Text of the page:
The quiet beauty of Margaret Howell’s work reveals itself over time: the quality of a jacket that develops a charming, weathered patina as it’s worn in over the years, or the sense that her hefty knits are robust enough to be passed on from generation to generation. It informs her approach to seasonal collections, too. Rather than unveiling a dramatically new offering every six months, each lookbook feels like an incremental step forward from the last; and with her meticulously managed archive, they often riff on patterns and silhouettes from collections crafted many decades ago. The new twists and tweaks are always there—you just have to look a little more closely than usual to find them.
This time around, changes came in the magnified proportions Howell has been playing around with over the past few seasons. There were casual, workwear-inflected blazers that came boxy and oversized—cut in everything from luxurious black velvet to thick, satisfyingly chunky gray tweed to tough Japanese moleskins—as well as shirts with playfully exaggerated large collars and baggy trousers that were deliberately sliced above the ankle for a shape that felt firmly of the moment. A particular highlight was a pair of waxed fisherman’s jackets in butter yellow and hunter green, popping from the pages of Howell’s stylishly-assembled lookbook.
“I think some of the archive pieces are still very relevant, but obviously we always give them a new interpretation with fabric, color, or length,” said Howell of this process of rediscovering and updating. “We do design very wearable clothes, but it’s great fun to mix them up and find there’s something fresh in them still.” She noted that when pulling a standard ’70s shirt from the archive and laying it alongside one from 2022, they look like they’re made for David and Goliath. It’s the kind of thing you only notice when you have an archive as extensive as hers, speaking not only to her impressive knowledge of fashion history but also her ability to keep her eye trained on the now—to use that erudition to keep evolving.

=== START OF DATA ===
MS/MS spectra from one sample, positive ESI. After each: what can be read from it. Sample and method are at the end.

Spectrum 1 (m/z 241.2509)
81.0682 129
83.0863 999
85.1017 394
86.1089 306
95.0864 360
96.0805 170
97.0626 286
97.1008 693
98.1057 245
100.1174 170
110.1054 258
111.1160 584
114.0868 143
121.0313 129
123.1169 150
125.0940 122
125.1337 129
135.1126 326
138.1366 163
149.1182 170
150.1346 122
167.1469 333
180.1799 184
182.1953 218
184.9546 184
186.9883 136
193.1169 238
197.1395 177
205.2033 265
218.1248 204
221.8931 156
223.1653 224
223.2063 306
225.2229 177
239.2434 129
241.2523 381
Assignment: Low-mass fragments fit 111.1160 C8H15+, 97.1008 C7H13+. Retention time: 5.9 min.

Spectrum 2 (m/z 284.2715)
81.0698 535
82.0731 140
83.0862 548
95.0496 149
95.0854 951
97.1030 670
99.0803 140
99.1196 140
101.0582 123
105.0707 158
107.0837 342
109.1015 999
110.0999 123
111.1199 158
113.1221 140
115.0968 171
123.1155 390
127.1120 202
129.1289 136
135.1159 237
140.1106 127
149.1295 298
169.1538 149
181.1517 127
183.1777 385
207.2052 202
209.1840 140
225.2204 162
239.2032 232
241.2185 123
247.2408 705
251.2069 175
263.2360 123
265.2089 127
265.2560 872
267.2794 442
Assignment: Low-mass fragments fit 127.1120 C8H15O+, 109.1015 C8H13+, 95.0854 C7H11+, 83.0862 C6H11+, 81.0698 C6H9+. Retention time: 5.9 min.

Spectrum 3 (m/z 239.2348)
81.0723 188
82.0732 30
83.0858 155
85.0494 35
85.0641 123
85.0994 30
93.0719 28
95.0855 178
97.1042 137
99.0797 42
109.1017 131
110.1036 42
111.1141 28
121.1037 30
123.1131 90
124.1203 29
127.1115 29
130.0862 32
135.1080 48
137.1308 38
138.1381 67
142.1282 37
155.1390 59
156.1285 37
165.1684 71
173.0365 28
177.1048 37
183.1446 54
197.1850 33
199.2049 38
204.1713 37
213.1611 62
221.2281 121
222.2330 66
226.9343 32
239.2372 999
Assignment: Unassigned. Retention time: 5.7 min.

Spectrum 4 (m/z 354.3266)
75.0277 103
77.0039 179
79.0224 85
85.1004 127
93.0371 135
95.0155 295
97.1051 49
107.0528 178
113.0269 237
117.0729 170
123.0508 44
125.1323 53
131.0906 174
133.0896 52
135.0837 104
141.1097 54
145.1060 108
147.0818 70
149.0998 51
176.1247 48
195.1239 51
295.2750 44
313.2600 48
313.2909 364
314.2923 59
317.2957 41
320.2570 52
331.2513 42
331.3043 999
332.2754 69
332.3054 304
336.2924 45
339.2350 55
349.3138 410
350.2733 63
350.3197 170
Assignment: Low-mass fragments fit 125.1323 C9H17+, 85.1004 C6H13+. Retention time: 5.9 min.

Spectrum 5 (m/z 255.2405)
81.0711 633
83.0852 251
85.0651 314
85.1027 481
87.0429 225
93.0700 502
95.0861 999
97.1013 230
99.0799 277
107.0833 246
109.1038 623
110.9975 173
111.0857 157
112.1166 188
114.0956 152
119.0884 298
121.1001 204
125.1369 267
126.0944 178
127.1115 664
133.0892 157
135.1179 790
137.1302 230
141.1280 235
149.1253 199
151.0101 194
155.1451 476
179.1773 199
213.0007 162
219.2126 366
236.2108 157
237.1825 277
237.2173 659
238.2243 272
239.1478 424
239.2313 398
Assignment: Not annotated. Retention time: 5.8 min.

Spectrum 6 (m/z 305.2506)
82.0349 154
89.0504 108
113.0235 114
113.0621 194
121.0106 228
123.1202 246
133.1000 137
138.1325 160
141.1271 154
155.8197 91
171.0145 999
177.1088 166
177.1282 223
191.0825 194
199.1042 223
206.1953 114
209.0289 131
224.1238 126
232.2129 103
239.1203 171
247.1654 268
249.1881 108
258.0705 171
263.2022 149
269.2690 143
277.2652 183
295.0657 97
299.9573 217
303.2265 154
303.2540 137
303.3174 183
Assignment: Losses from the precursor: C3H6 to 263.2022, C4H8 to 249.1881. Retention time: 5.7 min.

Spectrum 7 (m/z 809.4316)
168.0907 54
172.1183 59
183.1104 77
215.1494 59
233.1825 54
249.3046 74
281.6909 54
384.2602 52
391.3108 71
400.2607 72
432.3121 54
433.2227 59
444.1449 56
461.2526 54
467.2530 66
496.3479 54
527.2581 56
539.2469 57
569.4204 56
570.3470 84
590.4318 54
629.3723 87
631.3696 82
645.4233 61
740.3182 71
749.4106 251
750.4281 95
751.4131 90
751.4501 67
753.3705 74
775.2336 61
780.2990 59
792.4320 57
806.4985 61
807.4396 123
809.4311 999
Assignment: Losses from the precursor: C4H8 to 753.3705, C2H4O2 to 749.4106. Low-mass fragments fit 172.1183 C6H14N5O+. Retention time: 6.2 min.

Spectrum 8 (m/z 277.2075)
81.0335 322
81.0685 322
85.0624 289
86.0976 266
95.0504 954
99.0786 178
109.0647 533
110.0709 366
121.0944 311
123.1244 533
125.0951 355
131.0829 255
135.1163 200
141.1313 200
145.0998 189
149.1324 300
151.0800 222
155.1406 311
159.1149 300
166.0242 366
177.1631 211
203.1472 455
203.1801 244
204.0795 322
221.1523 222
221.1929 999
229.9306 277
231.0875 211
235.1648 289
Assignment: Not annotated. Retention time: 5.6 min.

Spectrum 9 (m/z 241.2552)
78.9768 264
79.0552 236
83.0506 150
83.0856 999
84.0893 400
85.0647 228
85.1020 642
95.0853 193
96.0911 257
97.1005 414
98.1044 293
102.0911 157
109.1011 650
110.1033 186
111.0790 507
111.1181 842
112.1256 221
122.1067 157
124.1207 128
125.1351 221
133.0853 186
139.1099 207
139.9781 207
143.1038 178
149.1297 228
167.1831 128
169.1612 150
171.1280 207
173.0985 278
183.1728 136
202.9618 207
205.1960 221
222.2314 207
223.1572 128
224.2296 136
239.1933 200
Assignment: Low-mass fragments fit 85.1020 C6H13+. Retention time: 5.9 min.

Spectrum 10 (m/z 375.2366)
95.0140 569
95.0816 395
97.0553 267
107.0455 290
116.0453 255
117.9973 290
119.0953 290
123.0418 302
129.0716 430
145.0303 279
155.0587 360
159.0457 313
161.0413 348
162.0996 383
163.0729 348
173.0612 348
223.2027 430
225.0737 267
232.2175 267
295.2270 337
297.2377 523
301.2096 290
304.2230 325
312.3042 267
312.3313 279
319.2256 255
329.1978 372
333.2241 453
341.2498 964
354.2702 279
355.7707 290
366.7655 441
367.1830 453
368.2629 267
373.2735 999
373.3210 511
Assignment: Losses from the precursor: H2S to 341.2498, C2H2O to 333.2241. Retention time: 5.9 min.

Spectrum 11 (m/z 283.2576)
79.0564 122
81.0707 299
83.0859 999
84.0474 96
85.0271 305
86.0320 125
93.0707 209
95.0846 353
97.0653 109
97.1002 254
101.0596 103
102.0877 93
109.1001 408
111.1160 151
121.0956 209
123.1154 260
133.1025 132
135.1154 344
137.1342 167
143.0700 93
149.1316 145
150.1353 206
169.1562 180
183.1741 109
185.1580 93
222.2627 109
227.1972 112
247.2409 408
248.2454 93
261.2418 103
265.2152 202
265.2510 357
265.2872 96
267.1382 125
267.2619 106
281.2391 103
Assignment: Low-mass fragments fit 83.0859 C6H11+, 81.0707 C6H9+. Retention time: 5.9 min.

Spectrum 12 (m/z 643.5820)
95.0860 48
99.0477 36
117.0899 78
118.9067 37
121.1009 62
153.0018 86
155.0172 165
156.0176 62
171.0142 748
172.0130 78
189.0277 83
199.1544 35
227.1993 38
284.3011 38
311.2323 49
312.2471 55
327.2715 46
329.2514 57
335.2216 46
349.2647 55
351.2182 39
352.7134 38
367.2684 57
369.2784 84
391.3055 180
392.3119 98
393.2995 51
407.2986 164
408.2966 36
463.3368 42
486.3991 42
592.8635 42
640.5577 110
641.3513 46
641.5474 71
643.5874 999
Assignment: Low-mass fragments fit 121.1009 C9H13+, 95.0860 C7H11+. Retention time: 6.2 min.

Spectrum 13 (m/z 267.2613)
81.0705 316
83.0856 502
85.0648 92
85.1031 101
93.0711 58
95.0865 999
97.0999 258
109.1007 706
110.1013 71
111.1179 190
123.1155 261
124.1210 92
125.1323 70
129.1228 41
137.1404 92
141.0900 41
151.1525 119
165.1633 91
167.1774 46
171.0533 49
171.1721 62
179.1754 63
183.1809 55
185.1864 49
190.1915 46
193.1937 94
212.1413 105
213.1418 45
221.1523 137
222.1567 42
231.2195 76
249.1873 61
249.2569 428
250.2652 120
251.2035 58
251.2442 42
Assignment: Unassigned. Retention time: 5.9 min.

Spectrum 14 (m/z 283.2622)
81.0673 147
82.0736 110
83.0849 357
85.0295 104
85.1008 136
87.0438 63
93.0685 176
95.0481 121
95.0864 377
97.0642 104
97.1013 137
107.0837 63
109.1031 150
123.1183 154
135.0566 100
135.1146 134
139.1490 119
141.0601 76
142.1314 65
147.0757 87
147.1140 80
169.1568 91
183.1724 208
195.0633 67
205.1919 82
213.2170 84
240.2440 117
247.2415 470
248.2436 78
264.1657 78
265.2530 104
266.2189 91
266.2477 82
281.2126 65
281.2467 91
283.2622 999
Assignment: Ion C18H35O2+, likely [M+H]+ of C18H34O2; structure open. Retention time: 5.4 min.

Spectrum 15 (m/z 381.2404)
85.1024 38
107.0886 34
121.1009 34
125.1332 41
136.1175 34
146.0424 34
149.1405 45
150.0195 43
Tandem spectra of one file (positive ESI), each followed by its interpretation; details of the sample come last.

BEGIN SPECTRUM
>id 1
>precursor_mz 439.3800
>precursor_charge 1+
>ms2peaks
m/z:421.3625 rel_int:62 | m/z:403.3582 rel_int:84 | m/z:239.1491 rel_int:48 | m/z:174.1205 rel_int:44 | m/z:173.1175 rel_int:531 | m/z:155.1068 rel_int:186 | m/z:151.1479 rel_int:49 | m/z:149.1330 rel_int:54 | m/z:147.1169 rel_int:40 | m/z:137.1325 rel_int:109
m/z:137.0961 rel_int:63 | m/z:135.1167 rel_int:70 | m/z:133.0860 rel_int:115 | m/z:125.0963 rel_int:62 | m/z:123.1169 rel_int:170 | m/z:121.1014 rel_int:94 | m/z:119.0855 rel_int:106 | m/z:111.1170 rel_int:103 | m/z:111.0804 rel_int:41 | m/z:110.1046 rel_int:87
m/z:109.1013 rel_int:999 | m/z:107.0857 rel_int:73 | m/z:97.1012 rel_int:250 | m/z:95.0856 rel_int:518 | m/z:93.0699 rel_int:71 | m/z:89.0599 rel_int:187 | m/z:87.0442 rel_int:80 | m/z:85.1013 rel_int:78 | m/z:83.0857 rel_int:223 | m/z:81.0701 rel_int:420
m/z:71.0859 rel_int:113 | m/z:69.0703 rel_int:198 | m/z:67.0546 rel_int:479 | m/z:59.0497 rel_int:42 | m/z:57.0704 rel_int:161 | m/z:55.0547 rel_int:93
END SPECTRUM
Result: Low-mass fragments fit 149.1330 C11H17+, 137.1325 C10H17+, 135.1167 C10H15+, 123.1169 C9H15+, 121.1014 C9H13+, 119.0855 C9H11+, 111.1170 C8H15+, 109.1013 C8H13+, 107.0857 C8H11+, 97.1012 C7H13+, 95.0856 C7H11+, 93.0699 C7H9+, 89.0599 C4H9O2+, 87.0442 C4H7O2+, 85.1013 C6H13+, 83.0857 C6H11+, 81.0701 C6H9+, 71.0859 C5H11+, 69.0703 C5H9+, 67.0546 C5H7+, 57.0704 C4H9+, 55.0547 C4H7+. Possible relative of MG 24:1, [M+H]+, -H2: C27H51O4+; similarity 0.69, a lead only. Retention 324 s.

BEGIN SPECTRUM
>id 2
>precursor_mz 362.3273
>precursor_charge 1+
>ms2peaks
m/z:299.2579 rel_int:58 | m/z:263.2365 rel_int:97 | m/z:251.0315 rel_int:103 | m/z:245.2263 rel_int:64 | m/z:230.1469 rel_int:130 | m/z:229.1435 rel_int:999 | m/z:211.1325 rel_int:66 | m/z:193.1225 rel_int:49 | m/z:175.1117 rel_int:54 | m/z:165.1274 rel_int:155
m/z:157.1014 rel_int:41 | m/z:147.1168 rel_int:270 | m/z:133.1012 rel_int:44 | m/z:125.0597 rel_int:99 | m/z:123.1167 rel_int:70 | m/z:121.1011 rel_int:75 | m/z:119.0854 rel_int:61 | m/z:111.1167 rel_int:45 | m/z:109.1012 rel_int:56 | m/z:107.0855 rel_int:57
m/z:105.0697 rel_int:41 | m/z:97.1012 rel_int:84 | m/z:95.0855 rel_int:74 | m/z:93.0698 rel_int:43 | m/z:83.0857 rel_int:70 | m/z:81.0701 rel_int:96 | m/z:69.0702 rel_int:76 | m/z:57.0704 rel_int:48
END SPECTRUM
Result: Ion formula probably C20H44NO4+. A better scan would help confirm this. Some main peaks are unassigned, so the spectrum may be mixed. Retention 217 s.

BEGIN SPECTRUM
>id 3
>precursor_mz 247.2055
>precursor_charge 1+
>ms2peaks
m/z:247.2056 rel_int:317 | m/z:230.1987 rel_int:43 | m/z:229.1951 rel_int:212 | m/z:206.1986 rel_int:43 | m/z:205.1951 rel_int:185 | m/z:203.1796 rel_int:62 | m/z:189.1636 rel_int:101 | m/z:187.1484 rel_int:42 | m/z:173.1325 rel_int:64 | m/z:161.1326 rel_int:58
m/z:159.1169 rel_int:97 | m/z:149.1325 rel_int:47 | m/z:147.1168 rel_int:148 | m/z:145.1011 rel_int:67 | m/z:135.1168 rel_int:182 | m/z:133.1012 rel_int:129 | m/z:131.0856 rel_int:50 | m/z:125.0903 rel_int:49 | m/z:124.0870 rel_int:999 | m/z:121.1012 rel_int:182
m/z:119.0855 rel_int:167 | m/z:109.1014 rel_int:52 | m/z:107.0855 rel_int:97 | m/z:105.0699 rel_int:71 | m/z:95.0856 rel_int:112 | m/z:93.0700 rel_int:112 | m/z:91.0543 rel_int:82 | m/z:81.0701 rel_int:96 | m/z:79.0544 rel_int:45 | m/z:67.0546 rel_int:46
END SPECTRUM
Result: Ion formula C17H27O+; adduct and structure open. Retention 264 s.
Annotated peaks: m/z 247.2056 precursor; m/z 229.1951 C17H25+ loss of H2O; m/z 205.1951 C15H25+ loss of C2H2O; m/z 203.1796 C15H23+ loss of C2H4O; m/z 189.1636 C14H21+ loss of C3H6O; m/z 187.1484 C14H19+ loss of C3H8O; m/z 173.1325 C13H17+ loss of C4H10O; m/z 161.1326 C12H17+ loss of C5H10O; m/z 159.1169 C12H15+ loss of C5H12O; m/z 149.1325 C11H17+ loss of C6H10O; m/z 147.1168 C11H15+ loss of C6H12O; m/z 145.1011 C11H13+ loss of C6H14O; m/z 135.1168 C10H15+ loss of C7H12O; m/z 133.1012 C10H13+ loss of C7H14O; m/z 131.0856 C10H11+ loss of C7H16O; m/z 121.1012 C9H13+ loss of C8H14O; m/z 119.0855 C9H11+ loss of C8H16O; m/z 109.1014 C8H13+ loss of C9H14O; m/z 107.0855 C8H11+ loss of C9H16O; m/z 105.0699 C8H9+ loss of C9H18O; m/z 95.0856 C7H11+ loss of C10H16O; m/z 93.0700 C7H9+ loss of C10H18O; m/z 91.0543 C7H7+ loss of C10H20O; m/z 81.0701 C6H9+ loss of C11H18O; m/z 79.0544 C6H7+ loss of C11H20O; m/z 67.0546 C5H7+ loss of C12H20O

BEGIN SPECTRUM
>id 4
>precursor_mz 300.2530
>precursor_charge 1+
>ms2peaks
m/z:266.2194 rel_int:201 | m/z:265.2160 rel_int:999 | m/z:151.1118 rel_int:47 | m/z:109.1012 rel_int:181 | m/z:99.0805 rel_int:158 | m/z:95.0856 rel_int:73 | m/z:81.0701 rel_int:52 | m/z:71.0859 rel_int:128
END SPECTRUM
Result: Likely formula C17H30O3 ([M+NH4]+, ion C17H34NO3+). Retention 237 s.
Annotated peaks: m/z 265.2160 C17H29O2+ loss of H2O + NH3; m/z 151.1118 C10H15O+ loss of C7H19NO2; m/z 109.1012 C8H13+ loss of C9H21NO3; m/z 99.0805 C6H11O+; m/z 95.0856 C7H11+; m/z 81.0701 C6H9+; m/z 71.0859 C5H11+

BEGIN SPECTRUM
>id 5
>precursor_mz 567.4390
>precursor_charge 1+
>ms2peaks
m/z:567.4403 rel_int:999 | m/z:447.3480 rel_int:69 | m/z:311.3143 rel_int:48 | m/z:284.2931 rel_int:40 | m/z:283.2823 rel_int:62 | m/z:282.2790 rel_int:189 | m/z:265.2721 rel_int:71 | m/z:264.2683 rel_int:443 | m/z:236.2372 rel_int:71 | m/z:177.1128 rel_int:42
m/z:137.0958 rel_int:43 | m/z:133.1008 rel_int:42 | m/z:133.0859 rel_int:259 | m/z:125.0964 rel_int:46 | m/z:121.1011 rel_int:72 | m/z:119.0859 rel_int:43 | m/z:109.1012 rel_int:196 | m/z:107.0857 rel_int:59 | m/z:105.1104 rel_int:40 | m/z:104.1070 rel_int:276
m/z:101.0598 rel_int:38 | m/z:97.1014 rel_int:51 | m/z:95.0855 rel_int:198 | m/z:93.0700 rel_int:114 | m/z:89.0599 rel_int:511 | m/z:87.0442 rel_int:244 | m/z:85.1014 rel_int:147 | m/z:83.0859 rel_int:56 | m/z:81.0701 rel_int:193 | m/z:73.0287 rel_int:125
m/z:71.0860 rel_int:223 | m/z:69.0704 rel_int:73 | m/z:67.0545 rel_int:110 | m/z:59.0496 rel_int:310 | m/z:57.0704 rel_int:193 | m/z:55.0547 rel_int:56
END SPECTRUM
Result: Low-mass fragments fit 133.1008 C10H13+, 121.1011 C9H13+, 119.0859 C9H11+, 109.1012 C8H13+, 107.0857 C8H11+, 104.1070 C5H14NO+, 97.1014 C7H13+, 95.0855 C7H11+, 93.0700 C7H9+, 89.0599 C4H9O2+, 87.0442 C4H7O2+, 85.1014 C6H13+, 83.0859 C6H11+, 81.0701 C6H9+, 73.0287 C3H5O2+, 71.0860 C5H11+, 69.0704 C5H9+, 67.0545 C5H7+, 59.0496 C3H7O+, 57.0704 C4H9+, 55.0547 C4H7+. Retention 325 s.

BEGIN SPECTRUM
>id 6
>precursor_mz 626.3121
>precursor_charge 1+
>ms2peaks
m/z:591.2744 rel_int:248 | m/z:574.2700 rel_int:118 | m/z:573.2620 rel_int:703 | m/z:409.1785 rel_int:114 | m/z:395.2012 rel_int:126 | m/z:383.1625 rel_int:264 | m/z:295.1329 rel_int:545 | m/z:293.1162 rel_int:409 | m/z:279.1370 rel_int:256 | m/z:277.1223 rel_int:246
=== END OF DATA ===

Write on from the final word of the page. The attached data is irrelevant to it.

Another way in which the 75-year-old designer’s endless curiosity continues to shine is in her shrewd instinct for collaboration—whether her decades-long relationships with the textile mills she visits every season in person to touch and feel their latest fabrications, or her ongoing partnerships with specialist garment manufacturers like the coat makers Mackintosh and cobblers Tricker’s, each of whom features in Howell’s current collection. The most intriguing addition, however, is the Japanese sportswear giant Mizuno, with whom Howell has developed rainproof ponchos and sneakers, and is now working on swimwear.
The idea of slinky swimsuits cut from technical fabrics entering the rarefied world of Howell’s designs, which one tends to associate with a certain kind of mid-century-obsessed, chic London literary type or discerning Tokyo design junkie, is not as strange as it might initially seem. “It’s always been casual, hasn’t it?” Howell said of her work. “It’s meant for an active life, and for the individual choice of putting this with that. It all relates to really useful clothing—that was always the stimulus for me.” She’s right: however palpably luxurious and impeccably-made, her designs have always served as something of a riposte to the buttoned-up codes of Britain’s style heritage. So it’s a delight to see that, after 50 years in the business, Howell is still willing to plunge into new waters.